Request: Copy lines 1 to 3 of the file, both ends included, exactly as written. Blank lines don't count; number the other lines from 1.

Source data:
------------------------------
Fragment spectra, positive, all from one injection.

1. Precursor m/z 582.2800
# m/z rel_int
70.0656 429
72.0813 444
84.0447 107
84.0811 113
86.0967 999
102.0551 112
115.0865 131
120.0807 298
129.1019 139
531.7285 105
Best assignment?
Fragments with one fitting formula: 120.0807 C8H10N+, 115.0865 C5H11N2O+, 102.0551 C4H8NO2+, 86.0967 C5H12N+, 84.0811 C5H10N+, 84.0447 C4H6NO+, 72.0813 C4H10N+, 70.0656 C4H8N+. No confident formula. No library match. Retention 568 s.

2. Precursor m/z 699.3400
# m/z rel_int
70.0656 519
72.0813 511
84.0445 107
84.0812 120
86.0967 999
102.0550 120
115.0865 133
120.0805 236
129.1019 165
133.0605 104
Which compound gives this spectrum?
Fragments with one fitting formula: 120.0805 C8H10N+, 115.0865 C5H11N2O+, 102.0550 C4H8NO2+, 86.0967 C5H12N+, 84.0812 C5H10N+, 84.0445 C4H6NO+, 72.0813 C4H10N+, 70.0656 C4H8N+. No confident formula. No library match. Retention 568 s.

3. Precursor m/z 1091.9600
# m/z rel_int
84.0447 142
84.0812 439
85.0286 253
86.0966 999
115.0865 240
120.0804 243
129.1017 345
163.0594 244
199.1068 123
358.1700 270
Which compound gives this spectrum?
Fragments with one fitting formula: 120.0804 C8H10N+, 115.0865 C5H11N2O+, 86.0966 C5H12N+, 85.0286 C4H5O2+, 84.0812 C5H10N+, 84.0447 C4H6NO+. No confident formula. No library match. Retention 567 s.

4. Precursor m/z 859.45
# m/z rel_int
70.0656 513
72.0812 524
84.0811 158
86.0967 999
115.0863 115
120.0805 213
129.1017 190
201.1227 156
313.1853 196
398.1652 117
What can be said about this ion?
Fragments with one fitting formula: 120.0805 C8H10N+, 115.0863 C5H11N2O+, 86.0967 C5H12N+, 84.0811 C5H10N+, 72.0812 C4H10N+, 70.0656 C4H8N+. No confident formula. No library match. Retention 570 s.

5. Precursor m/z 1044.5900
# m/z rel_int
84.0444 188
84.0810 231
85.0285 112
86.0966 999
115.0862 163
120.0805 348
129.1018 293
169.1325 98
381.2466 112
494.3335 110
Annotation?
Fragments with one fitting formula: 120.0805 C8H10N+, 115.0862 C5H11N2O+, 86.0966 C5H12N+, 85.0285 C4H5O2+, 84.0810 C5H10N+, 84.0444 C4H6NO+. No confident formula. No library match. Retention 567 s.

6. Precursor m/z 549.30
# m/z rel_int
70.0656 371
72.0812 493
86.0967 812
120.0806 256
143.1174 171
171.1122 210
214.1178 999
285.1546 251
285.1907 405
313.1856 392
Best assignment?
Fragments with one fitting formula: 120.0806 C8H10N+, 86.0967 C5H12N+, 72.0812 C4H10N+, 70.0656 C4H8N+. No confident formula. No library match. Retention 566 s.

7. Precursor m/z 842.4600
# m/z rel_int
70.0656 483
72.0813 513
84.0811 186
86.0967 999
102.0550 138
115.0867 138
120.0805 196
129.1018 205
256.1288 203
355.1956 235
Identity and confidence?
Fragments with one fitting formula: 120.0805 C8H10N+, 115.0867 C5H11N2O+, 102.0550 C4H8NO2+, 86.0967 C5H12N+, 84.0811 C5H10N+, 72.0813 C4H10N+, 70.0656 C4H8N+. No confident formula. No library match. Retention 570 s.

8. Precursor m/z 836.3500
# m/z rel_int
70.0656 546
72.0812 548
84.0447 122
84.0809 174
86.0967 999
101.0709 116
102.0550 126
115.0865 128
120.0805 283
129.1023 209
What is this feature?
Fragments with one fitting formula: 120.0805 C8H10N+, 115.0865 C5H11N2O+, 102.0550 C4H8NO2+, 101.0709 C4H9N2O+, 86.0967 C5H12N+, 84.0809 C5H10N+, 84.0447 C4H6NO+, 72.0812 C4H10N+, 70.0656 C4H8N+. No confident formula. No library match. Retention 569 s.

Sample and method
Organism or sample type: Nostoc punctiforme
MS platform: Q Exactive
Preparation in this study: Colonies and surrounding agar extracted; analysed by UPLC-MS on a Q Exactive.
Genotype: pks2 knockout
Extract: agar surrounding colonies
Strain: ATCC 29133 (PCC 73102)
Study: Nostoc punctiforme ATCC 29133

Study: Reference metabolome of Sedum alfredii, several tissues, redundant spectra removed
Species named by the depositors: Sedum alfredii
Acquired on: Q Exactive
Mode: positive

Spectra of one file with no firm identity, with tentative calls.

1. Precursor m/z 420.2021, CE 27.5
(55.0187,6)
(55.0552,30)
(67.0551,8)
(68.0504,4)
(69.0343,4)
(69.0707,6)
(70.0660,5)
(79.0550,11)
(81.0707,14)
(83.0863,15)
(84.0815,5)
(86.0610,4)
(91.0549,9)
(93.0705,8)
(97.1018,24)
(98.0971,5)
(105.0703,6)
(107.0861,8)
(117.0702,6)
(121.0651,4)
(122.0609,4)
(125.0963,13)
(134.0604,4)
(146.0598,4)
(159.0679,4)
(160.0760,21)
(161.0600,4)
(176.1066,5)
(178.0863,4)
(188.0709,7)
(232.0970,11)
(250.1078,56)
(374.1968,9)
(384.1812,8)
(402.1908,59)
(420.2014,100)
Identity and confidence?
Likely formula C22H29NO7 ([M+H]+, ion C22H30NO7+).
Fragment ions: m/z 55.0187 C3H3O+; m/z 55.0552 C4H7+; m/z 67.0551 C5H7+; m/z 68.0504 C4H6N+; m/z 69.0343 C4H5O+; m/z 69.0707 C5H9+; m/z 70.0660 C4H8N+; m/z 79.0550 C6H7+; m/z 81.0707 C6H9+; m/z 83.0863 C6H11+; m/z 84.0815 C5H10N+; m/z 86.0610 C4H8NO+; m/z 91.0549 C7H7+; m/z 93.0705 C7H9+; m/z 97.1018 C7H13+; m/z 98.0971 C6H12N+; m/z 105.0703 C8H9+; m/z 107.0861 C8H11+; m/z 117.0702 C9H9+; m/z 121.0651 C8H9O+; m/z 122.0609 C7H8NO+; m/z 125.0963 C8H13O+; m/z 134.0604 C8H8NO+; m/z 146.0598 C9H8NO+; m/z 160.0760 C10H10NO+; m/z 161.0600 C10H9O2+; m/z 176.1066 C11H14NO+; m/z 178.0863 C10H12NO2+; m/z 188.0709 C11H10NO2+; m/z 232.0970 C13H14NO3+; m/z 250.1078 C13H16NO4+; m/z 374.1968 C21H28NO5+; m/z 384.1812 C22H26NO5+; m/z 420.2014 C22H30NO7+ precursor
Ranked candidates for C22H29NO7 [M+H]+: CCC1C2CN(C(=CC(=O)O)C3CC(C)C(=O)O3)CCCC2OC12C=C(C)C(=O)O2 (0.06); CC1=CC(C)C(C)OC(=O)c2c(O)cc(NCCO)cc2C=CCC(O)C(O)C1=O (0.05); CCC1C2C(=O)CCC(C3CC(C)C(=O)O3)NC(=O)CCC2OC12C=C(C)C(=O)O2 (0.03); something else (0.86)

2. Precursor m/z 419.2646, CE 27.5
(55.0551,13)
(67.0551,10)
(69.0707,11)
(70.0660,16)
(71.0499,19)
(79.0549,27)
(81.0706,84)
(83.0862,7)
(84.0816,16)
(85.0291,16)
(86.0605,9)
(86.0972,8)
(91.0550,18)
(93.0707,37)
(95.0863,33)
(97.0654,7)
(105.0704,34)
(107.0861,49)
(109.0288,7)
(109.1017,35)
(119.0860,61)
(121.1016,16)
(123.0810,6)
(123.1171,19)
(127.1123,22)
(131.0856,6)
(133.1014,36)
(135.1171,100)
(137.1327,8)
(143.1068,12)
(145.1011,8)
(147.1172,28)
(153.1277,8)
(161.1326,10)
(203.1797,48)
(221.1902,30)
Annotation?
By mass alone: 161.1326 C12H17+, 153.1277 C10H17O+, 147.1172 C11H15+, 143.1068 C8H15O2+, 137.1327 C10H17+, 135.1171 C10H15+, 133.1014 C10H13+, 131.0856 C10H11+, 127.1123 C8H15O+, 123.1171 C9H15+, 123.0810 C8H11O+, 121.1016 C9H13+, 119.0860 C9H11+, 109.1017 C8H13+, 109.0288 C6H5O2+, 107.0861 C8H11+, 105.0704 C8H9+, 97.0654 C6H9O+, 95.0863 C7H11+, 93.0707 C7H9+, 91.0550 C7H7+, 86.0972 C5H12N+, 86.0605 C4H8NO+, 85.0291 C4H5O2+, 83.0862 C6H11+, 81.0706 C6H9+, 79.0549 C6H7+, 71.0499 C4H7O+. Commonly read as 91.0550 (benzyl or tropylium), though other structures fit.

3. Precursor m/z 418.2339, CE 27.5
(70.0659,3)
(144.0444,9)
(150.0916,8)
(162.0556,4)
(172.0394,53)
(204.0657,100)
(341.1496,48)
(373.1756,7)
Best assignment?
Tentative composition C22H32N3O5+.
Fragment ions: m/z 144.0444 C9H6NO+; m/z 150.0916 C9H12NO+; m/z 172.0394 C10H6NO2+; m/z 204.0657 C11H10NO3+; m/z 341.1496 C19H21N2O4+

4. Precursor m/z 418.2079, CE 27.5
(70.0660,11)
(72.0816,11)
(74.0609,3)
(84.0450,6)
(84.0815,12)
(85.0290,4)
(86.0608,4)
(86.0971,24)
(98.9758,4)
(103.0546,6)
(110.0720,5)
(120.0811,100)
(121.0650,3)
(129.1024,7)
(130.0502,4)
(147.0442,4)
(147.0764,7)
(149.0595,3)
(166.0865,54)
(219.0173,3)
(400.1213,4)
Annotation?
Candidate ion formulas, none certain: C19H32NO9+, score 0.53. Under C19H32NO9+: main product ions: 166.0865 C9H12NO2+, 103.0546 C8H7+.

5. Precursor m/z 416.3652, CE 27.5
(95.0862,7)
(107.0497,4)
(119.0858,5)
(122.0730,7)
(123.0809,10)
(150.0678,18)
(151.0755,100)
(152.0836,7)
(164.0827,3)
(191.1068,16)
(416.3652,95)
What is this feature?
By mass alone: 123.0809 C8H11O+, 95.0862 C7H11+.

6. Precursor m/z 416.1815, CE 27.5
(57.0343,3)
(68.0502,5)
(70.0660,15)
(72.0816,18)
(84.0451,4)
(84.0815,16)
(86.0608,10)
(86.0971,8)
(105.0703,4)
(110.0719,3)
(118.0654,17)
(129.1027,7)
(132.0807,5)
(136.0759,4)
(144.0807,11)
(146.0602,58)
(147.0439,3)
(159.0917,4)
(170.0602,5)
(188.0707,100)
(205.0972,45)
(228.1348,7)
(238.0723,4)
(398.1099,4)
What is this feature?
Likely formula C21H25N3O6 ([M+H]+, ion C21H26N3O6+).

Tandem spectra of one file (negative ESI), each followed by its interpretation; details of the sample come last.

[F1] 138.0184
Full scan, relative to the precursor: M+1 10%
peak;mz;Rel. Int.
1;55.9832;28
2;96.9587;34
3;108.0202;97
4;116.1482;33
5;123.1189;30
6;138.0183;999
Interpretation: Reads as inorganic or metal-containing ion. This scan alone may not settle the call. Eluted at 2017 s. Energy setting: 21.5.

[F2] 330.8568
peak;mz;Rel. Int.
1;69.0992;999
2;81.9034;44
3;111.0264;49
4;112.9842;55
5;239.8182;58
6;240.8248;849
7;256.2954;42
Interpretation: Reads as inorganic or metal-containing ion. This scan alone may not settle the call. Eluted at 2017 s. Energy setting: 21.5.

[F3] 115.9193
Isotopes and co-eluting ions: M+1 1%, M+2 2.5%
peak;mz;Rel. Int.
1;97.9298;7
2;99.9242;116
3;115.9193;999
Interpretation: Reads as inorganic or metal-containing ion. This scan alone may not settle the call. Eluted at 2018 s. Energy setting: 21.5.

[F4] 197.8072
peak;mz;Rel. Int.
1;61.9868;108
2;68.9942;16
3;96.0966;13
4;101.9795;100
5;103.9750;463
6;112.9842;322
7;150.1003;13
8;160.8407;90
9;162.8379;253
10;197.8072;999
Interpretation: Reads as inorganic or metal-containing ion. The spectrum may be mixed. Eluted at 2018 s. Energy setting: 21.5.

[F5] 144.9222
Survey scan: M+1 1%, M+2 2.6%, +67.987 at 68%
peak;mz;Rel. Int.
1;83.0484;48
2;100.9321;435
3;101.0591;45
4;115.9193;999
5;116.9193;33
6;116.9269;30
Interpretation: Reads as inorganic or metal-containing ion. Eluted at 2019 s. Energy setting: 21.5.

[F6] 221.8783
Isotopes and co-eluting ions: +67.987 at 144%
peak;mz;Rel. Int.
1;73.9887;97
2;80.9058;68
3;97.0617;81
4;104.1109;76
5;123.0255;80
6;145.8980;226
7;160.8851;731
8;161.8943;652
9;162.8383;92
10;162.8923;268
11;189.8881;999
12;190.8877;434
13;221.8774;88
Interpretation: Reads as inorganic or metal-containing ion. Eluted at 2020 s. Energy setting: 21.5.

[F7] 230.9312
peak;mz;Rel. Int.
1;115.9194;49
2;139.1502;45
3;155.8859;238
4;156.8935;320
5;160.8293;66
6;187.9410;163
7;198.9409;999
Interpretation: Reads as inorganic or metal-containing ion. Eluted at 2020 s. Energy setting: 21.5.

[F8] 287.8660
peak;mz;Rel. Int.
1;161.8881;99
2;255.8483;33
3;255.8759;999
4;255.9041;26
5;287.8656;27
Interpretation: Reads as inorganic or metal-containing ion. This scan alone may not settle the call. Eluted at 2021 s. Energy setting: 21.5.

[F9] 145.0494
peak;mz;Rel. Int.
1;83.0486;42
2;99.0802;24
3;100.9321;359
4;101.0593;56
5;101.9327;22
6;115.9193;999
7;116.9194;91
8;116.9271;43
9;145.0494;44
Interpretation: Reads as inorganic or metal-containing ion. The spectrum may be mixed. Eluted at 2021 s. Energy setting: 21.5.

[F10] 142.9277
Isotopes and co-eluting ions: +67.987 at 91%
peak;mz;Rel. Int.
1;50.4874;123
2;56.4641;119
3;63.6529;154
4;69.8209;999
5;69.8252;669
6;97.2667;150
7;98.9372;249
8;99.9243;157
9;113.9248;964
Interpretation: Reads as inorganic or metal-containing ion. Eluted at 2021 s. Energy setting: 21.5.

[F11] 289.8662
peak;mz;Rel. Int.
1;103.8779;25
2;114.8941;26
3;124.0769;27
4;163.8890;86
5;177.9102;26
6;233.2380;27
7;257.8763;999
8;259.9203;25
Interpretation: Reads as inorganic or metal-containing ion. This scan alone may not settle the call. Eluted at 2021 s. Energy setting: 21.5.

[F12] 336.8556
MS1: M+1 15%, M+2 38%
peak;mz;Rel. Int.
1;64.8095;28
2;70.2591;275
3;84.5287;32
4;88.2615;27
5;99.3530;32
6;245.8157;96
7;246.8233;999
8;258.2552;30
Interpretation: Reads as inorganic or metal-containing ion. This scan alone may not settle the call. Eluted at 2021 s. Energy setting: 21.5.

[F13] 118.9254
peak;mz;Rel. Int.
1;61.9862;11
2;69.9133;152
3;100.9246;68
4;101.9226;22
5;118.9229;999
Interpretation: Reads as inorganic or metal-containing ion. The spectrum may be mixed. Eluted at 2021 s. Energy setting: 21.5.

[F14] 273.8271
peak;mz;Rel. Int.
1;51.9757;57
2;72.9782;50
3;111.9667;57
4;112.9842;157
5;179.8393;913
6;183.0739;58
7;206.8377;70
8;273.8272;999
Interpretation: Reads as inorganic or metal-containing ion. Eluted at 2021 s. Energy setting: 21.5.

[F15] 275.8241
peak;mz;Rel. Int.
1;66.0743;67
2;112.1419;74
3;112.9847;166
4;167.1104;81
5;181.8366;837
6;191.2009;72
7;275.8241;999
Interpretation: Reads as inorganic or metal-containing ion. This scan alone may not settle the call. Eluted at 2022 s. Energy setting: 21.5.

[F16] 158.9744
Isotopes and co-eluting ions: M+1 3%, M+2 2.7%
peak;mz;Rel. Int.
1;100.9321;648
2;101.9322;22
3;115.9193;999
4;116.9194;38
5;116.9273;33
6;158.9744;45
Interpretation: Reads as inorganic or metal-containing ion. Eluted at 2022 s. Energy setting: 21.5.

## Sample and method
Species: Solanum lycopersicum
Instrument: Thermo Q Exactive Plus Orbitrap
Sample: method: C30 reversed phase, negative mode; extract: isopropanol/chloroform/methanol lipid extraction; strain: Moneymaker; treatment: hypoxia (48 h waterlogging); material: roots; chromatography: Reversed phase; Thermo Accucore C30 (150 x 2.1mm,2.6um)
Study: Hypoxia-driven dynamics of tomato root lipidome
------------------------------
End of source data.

Fragment spectra, positive, all from one injection.

1. Precursor m/z 582.2800
# m/z rel_int